The latter of these I devoured in less than a week, the former I’m mid-way through, but being away this week (in Iceland) I opted to bring the three slimmer volumes with me – The Member of the Wedding by Carson McCullers (thanks, Emerald Street, for the suggestion), Grief is the Thing with Feathers by Max Porter, and Tales from Nowhere (Lonely Planet Travel Literature).

So far, each is providing me with moments of magic, immersion and intrigue, and each could not be more different from the others. The perfect travel reads.

What are you reading? I’d love to know. I’m always happy to receive reviews of books, art, theatre and film. To submit or suggest a book review, please send an email to Judy(at)socketcreative.com.

Poetry review – Woven Landscapes

Woven Landscapes coverThis slim, blue volume from Avalanche Books brings together the words of six strong poets with a shared love of the world around us. Selected and arranged by editor Deborah Gaye, the affect is of attending an evening of readings, with each poet’s work presented as a mini collection within the book. It’s an unusual approach for an anthology, but it works beautifully, giving you the chance to absorb each writer’s tone and rhythms before drifting into the companionship of the next.

And each one truly does have a clear, resoundingly individual voice. Section one, from Roselle Angwin, is a sensual tangle of the intimate and universal, beginning with Apple Tree and a wassail in an orchard that offers up memories of rural customs even as the poet urges us to rest “your palm to the trunk, tell you how to open/ the eyes and ears of your hand” to experience the “journey between earth and star.” It’s a powerfully enticing beginning. Each poem conjures the same magic, elevating the ordinary details of life while contemplating big issues – politics, mortality, pilgrimage and migration, all elegantly laid out in vivid verse.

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Book review – The Magic Toyshop by Angela Carter

The Magic Toyshop by Angela CarterAngela Carter’s riches-to-rags story reads like an exquisitely written fairytale in reverse. Beginning in the summer Melanie turns 15, when she is swooning with the romantic possibilities of her future and increasingly enamoured with her own blossoming beauty, things swiftly turn dark.

A borrowed wedding dress, an altercation with a cat and a midnight scramble up a tree spells the end of Melanie’s dreamtime as she and her younger siblings are packed off to live with their mother’s brother, an uncle they have never met.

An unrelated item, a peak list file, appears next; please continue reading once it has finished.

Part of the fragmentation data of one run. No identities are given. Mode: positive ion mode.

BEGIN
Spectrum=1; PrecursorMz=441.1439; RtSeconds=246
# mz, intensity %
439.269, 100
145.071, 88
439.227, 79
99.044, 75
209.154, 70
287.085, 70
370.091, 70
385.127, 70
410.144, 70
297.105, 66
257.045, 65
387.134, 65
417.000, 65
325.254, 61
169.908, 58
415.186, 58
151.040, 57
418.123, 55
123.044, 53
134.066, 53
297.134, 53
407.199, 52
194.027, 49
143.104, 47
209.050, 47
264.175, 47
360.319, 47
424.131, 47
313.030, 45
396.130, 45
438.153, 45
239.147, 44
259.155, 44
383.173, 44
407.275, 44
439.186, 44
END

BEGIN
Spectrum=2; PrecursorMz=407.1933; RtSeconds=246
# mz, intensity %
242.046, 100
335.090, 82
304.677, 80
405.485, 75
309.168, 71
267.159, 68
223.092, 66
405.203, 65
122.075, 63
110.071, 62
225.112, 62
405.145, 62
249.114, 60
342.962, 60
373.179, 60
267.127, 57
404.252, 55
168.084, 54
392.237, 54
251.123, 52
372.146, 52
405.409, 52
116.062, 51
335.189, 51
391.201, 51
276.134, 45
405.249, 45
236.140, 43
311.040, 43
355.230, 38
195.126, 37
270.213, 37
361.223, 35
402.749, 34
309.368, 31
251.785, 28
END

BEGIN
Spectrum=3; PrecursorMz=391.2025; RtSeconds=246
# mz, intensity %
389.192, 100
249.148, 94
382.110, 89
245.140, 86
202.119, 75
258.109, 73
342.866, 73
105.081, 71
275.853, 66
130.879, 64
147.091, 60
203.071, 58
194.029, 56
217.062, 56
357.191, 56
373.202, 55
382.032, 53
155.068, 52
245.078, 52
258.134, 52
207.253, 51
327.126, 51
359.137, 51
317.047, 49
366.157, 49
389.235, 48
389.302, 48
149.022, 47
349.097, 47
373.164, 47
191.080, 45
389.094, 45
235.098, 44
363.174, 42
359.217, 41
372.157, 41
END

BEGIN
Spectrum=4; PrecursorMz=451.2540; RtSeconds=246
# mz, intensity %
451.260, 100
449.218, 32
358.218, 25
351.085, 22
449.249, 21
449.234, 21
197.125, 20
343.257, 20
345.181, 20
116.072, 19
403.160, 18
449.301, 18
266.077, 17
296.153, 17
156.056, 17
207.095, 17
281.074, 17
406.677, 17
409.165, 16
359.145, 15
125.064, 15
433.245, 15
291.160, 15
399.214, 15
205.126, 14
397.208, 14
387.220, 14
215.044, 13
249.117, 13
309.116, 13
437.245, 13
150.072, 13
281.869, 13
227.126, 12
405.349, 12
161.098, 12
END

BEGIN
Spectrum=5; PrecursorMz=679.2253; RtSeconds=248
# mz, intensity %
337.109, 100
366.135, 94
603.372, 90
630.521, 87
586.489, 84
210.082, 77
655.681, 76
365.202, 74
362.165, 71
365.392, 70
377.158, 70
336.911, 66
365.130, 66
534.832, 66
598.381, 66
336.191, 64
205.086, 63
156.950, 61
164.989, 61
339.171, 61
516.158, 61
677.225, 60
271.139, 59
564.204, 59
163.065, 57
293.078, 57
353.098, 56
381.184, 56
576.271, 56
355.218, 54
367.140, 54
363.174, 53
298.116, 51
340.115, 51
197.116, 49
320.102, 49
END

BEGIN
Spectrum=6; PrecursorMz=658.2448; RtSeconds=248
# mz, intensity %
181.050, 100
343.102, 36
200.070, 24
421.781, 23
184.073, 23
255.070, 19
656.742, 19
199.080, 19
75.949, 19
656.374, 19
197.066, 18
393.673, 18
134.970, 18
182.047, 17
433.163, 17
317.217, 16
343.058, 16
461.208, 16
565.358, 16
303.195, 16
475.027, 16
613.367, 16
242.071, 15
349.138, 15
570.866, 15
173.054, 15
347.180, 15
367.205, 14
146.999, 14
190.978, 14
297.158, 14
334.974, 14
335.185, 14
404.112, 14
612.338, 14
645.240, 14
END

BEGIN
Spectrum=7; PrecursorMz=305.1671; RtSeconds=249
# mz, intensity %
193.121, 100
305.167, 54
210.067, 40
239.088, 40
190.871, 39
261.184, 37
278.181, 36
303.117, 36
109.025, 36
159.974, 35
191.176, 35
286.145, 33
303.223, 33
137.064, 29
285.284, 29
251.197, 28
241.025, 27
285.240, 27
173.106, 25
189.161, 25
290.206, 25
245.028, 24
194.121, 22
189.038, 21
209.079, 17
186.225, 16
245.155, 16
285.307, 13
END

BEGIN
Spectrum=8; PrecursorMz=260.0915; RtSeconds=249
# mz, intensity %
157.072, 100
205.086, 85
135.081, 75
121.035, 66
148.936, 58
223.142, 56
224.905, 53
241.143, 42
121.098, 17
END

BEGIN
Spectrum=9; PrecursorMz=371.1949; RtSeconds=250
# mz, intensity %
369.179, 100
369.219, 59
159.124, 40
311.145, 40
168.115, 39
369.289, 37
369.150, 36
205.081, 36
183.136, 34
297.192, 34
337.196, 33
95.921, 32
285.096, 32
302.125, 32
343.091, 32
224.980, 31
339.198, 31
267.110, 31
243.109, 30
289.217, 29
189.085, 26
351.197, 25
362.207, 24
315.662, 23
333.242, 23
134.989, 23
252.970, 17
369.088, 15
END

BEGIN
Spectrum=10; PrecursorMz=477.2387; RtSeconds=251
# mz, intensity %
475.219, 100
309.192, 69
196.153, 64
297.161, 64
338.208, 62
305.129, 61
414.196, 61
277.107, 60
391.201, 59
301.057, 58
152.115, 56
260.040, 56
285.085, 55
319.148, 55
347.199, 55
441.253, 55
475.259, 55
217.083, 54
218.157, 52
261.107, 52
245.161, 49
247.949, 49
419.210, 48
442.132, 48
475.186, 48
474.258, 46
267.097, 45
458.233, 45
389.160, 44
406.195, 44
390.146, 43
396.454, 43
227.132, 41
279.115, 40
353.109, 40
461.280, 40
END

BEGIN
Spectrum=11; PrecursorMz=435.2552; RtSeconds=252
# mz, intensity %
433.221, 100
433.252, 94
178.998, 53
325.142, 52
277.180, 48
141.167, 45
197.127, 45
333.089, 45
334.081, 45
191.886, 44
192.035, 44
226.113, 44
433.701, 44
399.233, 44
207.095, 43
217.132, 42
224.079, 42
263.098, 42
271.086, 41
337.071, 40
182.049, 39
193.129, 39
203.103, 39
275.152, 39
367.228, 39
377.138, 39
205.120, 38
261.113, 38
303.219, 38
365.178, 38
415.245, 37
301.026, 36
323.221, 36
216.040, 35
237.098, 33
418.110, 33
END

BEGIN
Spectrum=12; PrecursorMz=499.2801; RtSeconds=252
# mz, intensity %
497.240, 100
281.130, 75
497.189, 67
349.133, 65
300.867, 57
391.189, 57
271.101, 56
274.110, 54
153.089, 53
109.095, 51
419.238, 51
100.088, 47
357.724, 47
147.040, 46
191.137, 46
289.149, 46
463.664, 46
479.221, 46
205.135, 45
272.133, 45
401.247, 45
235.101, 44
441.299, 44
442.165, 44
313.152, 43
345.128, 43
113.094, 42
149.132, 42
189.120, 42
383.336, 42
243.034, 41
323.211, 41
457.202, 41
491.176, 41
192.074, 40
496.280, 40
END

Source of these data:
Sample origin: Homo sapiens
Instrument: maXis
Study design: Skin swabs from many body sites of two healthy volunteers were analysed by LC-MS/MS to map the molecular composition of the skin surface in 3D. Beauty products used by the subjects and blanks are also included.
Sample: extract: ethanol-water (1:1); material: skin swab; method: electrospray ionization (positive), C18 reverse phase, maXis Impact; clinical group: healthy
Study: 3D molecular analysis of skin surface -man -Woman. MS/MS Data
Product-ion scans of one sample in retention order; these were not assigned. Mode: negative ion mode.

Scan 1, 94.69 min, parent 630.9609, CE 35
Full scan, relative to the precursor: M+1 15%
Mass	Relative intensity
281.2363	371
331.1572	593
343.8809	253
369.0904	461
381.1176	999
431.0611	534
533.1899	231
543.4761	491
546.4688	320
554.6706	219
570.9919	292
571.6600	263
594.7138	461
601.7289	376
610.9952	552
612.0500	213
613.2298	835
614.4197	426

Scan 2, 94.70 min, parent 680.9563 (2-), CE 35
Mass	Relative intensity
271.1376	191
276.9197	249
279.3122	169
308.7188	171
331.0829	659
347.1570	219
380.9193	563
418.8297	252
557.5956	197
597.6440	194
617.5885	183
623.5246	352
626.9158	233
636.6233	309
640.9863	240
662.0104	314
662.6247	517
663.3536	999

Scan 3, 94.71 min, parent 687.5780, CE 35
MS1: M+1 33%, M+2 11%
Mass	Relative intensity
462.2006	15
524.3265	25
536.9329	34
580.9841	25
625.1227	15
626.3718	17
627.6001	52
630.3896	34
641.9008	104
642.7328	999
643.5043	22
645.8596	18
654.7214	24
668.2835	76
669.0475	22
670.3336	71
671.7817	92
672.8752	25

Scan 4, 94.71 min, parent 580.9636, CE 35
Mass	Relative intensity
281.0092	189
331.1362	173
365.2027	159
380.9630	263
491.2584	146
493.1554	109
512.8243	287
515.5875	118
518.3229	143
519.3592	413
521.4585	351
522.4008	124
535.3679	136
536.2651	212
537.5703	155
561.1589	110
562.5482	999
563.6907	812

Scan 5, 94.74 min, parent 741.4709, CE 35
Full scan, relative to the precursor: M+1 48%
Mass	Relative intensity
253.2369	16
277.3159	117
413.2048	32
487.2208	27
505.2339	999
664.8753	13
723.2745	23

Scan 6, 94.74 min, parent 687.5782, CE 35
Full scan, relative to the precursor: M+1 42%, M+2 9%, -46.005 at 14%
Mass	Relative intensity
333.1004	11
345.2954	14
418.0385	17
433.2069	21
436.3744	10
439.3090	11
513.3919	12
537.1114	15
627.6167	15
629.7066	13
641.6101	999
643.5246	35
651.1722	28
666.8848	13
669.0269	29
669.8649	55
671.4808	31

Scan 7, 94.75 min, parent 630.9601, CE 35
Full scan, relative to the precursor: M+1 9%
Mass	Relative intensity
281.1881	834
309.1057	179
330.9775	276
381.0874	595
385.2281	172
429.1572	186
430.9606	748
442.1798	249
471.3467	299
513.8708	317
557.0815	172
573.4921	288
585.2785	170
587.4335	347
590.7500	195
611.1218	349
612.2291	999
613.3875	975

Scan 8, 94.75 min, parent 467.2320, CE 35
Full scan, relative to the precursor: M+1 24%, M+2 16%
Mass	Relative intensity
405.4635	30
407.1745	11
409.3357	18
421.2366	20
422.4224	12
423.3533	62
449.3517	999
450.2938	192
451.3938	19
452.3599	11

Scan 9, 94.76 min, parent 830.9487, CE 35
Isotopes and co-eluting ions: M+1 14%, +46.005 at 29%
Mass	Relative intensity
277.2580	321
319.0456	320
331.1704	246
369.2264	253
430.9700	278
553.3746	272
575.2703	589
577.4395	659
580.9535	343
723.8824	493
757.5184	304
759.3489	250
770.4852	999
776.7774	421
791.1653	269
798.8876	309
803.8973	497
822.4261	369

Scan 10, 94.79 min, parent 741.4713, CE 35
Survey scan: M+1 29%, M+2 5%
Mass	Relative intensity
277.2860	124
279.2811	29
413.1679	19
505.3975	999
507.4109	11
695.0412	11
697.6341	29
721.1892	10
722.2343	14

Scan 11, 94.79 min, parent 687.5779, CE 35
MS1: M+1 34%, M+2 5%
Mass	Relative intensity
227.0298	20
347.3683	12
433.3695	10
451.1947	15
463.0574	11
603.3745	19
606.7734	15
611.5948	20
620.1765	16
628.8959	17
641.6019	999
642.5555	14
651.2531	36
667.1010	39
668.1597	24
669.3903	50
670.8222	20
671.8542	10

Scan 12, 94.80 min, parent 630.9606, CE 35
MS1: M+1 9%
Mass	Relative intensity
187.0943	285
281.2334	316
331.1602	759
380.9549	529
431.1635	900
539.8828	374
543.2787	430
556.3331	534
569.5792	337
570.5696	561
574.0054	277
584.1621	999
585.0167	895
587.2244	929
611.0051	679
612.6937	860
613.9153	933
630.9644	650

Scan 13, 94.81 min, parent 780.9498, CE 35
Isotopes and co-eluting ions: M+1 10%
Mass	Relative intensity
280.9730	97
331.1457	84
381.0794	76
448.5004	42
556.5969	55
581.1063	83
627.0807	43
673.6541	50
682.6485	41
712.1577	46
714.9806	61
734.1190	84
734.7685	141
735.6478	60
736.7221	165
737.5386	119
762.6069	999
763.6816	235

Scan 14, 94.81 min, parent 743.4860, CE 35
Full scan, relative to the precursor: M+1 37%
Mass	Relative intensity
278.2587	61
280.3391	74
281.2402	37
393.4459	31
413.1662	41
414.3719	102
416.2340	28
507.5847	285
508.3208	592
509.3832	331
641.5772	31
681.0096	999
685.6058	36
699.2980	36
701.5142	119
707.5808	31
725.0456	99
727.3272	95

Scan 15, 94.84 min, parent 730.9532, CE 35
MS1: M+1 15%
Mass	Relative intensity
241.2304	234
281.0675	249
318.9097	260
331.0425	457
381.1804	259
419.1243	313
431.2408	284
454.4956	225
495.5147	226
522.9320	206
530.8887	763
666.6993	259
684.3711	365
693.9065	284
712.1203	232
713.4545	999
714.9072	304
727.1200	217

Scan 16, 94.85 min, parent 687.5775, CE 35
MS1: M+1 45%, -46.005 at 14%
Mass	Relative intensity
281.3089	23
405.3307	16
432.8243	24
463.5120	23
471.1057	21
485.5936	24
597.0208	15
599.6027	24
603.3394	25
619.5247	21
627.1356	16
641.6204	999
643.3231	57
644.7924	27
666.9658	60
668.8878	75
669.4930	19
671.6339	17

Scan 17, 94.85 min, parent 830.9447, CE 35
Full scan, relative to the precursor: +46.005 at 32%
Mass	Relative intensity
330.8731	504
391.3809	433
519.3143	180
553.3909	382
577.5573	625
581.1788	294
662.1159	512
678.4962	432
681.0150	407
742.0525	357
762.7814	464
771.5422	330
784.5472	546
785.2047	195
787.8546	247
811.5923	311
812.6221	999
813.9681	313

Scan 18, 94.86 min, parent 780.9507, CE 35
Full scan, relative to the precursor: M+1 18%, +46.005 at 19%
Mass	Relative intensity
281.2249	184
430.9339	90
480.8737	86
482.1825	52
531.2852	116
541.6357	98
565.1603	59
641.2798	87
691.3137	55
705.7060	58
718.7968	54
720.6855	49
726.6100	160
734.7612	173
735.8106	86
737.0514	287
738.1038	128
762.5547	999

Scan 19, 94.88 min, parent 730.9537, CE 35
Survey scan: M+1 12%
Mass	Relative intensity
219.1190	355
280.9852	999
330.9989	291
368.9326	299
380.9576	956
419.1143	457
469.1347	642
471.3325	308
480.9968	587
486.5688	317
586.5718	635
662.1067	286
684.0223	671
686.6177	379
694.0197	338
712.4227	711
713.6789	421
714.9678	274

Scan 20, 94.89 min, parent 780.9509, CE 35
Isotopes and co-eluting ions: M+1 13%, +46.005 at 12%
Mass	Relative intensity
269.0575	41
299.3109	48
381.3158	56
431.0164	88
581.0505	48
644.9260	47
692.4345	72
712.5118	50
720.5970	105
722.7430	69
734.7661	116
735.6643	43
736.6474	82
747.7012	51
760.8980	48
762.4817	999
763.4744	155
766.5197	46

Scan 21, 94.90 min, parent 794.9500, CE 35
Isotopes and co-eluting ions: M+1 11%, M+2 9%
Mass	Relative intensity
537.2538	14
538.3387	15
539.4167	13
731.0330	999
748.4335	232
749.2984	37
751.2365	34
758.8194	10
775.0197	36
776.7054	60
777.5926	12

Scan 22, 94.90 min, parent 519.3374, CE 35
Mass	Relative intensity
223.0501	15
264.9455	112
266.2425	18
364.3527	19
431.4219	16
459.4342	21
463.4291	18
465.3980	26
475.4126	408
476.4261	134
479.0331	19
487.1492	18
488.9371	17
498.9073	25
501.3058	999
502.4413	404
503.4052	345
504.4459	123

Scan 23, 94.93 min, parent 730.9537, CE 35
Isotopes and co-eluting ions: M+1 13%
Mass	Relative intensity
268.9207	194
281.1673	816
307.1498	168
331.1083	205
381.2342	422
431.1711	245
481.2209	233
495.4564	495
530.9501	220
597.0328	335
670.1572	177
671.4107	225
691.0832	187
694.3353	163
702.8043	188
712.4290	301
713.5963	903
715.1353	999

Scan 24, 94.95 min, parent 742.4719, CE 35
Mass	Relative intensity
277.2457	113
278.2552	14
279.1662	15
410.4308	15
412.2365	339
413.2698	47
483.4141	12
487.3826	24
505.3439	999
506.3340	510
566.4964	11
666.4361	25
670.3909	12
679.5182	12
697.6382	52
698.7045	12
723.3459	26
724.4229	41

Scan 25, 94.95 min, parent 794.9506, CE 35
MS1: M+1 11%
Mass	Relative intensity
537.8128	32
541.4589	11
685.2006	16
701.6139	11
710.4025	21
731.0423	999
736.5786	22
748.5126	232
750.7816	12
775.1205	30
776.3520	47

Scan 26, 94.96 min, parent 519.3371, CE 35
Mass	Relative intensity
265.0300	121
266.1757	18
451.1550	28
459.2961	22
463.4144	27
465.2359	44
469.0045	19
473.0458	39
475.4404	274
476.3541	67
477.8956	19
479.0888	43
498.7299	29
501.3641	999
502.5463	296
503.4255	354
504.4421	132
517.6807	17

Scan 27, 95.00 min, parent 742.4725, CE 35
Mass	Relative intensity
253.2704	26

Uncle Philip, the proprietor of a gloriously old-fashioned toyshop, has all the potential to be a wonderful guardian but is swiftly revealed to be the ogre lurking at the heart of Melanie’s childhood fairytales. Foul-mouthed and riddled through with violence, he doesn’t even bother to pick up the children from the train station when they arrive, instead dispatching his wife’s brothers to collect them.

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Book review – Shambala Junction by Dipika Mukherjee

shambala-junction-coverThis vividly written, courageous book begins with a train journey that’s unexpectedly aborted long before its destination. An American with Indian parents, Iris alights from her carriage at Shambala Junction at 2am, drawn by the sight of a doll-sellers stall. Left behind when the train resumes its route, she’s plunged into a terrifying situation. With little Hindi language at her disposal and only a small amount of cash, her only option is to trust the strangers who surround her.

Spending a night in a slum was never on Iris’ ‘to-do’ list – through her eyes we experience the shock of poverty, and the discomfort of shamelessly leering eyes. More crucially, however, we enter into the crisis of the people next door, a couple with a missing baby Iris may be able to help recover.

Alone without backup for the first time in her life, Iris reveals a vein of inner strength that she’s never suspected existed. For the first time in her life, without her father or fiancé by her side, she’s forced to draw on her own resources.